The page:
As Dimmesdale heads back to town, he glances back at Hester and Pearl, half-expecting that he just imagined the whole thing.
Nope. Still there.
He thinks about how they wanted to return to the Old World, and remember that there's actually a ship in the harbor at that exact moment, just waiting to sail for Bristol, England.
Hester has met the captain and crew, so she should be able to secure passage for two adults and a child.
They'll sail in four days, which will give Dimmesdale just enough time to leave his career on a high note by preaching his final sermon, the Election Sermon.
(Quick Brain Snack: the "Election Sermon" was a sermon that basically meditated on the religious and civil duties of elected officials (and those who elect them) as allegedly laid out in the Bible. Pretty important stuff in a mid-17th century Puritan community.)
When Dimmesdale gets back to town, though, he feels… weird.
When he meets a deacon in the church, he almost blurts out some really blasphemous things.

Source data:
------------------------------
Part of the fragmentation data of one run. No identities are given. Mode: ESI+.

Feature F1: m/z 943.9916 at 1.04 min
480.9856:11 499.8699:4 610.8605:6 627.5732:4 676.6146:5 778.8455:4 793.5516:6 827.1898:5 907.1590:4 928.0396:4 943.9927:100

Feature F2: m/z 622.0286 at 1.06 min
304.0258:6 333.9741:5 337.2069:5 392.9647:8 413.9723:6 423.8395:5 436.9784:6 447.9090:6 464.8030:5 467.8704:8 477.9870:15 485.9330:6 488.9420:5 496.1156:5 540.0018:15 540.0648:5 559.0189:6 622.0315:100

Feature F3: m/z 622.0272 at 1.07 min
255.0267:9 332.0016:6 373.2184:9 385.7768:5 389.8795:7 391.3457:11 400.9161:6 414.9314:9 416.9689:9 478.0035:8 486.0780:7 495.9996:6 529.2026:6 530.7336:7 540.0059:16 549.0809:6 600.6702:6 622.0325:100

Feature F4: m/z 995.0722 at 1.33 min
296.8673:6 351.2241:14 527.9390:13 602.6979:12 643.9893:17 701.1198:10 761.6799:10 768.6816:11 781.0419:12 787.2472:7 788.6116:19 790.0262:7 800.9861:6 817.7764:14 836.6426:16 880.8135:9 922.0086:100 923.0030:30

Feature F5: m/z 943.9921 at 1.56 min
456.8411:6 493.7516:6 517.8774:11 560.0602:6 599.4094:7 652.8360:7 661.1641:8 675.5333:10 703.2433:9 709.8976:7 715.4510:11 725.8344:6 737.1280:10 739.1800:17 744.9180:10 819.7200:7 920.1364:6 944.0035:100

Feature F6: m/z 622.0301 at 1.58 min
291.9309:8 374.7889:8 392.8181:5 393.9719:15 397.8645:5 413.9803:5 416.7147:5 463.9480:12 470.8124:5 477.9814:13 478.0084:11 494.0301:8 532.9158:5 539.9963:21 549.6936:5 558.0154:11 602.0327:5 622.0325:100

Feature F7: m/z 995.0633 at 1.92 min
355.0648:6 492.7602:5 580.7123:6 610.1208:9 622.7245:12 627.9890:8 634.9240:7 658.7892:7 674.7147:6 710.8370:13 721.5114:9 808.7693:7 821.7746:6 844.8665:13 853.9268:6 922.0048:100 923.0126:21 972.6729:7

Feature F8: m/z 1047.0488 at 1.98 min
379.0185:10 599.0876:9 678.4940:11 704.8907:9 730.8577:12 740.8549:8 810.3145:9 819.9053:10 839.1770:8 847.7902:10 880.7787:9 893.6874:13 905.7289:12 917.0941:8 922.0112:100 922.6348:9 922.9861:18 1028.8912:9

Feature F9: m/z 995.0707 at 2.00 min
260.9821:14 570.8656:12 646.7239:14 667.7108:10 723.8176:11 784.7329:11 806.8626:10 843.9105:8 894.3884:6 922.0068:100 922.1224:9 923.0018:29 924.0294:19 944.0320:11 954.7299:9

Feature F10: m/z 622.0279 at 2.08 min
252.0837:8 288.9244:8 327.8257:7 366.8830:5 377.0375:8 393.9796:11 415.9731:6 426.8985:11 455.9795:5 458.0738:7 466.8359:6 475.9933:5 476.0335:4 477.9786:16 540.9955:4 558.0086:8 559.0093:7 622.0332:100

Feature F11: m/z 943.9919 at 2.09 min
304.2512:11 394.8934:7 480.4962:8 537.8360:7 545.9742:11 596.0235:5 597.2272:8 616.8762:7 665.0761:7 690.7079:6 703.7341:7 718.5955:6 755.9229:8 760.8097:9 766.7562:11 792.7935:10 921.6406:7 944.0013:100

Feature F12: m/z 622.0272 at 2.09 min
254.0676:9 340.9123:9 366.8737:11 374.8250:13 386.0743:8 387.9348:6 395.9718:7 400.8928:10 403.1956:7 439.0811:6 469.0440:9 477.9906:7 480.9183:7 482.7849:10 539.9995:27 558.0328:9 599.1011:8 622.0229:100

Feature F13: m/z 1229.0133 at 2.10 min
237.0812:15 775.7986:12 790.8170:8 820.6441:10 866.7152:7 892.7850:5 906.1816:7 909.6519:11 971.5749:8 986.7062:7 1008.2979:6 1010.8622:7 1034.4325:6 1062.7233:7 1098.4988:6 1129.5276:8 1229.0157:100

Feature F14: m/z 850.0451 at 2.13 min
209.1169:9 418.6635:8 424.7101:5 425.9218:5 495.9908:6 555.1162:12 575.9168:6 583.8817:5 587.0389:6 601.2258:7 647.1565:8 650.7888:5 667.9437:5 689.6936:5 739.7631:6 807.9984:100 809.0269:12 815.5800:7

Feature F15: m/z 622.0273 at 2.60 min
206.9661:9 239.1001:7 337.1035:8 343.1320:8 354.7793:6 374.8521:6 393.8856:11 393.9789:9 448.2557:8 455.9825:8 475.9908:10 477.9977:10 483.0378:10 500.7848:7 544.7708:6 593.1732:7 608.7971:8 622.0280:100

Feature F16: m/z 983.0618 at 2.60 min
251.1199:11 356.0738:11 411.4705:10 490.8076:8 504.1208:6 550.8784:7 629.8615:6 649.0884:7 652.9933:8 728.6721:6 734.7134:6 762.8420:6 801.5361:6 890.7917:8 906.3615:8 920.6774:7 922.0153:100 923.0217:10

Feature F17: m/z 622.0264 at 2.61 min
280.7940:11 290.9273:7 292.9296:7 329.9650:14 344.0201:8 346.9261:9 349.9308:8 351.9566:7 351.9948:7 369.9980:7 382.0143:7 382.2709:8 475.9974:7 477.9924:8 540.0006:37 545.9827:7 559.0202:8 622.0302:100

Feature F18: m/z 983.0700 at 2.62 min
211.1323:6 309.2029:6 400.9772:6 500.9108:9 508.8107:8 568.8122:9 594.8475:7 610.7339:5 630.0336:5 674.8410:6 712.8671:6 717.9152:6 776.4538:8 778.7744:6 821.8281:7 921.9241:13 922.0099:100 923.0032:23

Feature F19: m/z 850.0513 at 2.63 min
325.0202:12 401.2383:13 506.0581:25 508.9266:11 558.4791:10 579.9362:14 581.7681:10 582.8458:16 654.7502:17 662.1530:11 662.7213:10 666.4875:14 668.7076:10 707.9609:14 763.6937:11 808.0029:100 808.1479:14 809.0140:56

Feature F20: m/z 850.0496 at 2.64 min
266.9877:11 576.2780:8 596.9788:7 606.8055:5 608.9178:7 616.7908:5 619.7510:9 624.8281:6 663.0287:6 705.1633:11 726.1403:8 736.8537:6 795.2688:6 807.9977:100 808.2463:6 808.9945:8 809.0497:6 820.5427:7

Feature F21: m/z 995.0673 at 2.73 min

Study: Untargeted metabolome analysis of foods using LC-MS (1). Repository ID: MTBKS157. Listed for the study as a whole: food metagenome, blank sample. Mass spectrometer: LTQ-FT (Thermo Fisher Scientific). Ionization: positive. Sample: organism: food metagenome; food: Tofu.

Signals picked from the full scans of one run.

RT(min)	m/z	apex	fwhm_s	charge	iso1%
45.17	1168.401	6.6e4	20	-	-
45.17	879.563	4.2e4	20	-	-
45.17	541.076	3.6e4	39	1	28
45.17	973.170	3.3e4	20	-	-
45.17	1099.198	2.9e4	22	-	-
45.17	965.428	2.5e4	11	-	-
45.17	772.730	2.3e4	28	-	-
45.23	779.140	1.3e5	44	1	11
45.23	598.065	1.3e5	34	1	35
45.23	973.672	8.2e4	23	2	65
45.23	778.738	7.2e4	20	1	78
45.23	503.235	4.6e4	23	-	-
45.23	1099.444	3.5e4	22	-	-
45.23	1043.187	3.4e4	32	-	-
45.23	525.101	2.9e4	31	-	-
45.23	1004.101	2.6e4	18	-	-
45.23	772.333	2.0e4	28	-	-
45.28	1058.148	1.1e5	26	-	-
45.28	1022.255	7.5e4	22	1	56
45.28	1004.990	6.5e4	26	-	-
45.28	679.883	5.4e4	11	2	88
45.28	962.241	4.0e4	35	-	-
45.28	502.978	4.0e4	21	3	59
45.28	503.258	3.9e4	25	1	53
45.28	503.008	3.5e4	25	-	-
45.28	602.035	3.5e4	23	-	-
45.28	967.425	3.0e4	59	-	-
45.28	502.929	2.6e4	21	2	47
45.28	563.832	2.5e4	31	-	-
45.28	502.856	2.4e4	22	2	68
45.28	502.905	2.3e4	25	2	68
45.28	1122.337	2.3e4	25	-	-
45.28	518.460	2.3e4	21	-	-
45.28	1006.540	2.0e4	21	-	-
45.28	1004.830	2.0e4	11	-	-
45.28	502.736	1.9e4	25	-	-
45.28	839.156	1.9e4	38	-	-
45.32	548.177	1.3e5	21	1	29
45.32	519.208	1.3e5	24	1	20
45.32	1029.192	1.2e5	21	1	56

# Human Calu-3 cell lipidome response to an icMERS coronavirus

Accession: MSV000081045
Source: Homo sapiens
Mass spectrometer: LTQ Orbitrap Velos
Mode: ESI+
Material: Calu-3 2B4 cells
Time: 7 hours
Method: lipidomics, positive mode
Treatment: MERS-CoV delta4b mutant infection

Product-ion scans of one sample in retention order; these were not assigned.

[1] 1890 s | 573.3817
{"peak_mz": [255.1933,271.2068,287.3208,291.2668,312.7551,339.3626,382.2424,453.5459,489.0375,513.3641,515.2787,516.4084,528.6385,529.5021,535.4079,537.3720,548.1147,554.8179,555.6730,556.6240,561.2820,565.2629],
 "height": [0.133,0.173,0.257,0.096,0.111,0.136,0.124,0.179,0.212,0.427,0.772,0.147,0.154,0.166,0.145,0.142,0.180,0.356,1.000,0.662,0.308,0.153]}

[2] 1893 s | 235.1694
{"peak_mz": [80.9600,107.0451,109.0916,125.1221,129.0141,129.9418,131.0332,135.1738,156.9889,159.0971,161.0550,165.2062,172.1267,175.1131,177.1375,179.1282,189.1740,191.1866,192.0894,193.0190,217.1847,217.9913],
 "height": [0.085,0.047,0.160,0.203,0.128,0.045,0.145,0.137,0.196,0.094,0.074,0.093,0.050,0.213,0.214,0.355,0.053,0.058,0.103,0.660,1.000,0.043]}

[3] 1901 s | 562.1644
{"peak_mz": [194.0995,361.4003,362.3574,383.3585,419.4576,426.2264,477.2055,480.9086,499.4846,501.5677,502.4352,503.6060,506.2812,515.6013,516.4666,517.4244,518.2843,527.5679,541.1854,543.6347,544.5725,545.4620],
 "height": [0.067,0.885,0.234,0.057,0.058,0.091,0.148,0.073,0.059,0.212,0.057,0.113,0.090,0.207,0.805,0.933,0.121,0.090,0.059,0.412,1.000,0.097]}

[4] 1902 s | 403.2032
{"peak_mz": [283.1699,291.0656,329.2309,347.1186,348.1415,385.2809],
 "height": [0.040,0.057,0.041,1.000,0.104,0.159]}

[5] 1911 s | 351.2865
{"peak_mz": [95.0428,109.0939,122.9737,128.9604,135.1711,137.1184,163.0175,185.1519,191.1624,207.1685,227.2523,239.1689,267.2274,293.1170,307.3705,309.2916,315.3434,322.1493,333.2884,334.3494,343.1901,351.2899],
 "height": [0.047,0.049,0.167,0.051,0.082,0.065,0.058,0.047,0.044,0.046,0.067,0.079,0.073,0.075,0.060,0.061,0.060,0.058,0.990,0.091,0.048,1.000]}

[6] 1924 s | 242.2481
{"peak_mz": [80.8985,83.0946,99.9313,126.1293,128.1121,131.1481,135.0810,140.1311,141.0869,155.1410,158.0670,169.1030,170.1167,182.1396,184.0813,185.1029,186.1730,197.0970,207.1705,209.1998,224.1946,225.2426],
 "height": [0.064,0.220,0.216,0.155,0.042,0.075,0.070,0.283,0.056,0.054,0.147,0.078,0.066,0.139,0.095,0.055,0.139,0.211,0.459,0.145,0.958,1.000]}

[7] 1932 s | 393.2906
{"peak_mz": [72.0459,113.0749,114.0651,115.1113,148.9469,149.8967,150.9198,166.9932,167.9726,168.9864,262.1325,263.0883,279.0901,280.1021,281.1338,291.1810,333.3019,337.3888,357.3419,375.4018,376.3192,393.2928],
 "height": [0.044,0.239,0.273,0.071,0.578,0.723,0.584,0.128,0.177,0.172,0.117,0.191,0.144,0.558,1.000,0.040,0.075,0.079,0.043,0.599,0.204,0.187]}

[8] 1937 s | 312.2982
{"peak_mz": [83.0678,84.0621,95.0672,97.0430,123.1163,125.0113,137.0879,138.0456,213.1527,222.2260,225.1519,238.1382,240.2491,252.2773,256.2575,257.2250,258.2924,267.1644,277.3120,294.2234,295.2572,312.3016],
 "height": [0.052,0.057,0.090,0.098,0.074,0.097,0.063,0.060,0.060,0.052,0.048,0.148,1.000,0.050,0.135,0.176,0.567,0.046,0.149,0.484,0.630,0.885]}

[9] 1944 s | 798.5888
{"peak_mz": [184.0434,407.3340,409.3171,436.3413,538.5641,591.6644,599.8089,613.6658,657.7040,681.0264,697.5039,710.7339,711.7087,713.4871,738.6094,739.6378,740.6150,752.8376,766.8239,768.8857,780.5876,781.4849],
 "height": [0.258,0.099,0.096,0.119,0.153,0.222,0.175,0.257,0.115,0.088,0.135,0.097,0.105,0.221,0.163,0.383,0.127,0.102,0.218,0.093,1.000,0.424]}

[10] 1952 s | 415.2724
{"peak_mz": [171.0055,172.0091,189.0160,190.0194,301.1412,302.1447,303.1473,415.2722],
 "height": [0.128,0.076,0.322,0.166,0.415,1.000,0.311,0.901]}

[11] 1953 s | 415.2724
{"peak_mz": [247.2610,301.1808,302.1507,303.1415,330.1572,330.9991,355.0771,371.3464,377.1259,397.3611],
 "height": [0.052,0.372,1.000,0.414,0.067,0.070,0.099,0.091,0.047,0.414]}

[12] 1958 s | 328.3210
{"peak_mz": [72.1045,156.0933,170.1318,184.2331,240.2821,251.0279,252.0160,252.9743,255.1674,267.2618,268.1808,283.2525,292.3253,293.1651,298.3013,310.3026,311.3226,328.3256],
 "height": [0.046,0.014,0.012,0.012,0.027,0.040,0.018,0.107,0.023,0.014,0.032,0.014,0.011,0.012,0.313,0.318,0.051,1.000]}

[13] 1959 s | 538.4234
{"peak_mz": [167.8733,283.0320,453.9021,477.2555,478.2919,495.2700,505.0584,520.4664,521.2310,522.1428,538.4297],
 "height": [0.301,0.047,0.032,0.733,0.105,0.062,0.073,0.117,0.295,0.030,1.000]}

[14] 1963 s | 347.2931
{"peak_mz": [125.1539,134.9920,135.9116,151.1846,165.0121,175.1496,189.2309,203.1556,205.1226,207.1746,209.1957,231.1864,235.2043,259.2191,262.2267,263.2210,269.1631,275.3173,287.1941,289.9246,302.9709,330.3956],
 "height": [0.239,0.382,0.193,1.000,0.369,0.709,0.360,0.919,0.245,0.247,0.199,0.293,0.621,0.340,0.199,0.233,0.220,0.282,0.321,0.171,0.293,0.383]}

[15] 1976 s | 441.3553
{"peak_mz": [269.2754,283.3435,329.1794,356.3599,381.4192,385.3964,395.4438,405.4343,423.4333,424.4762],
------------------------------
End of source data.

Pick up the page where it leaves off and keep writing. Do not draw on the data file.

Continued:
He even—prepare yourself—thinks about arguing against the immortality of the soul.
And when he meets a new church member, he totally blows her off—making her wonder what she's done wrong.
Oh, and he's tempted to teach some naughty words to some Puritan children playing by the road.
He wonders if he is mad. Did he make a contract with the devil in the forest?
Eh, we've all been there. Right?
Just then, he passes the witch-lady Mistress Hibbins.
She gives him a knowing smile and tell him to let her know next time he heads off into the woods, and she'll come along too.
In fact, why doesn't join her at midnight in the forest, i.e., come to one of her fun witch parties?
Now Dimmesdale is getting pretty nervous, wondering if he actually has sold his soul to the devil.
Uh, actually, yes: the narrator says that deliberately choosing to sin is pretty much like dealing with the devil.
"Wicked mortals" have a lot in common with "perverted spirits" (20.17).
Back at his house, Dimmesdale is studying the Election Sermon (which he obviously wrote pre-encounter in the woods, since we'd hate to see what he came up with post-encounter), when Chillingworth comes in.
Does he need medicinal strength for his sermon?
Nope. In fact, he doesn't need any more of Chillingworth's drugs.
Chillingworth mulls this over for a bit, and Dimmesdale starts to worry that he knows about the moment in the woods.
He doesn't. But he does realize that Dimmesdale knows Chillingworth has it in for him. After a little back-and-forth about the medicine, Chillingworth finally leaves.
Alone, Dimmesdale throws his Election Sermon in the fire and pulls an all-nighter writing a new one.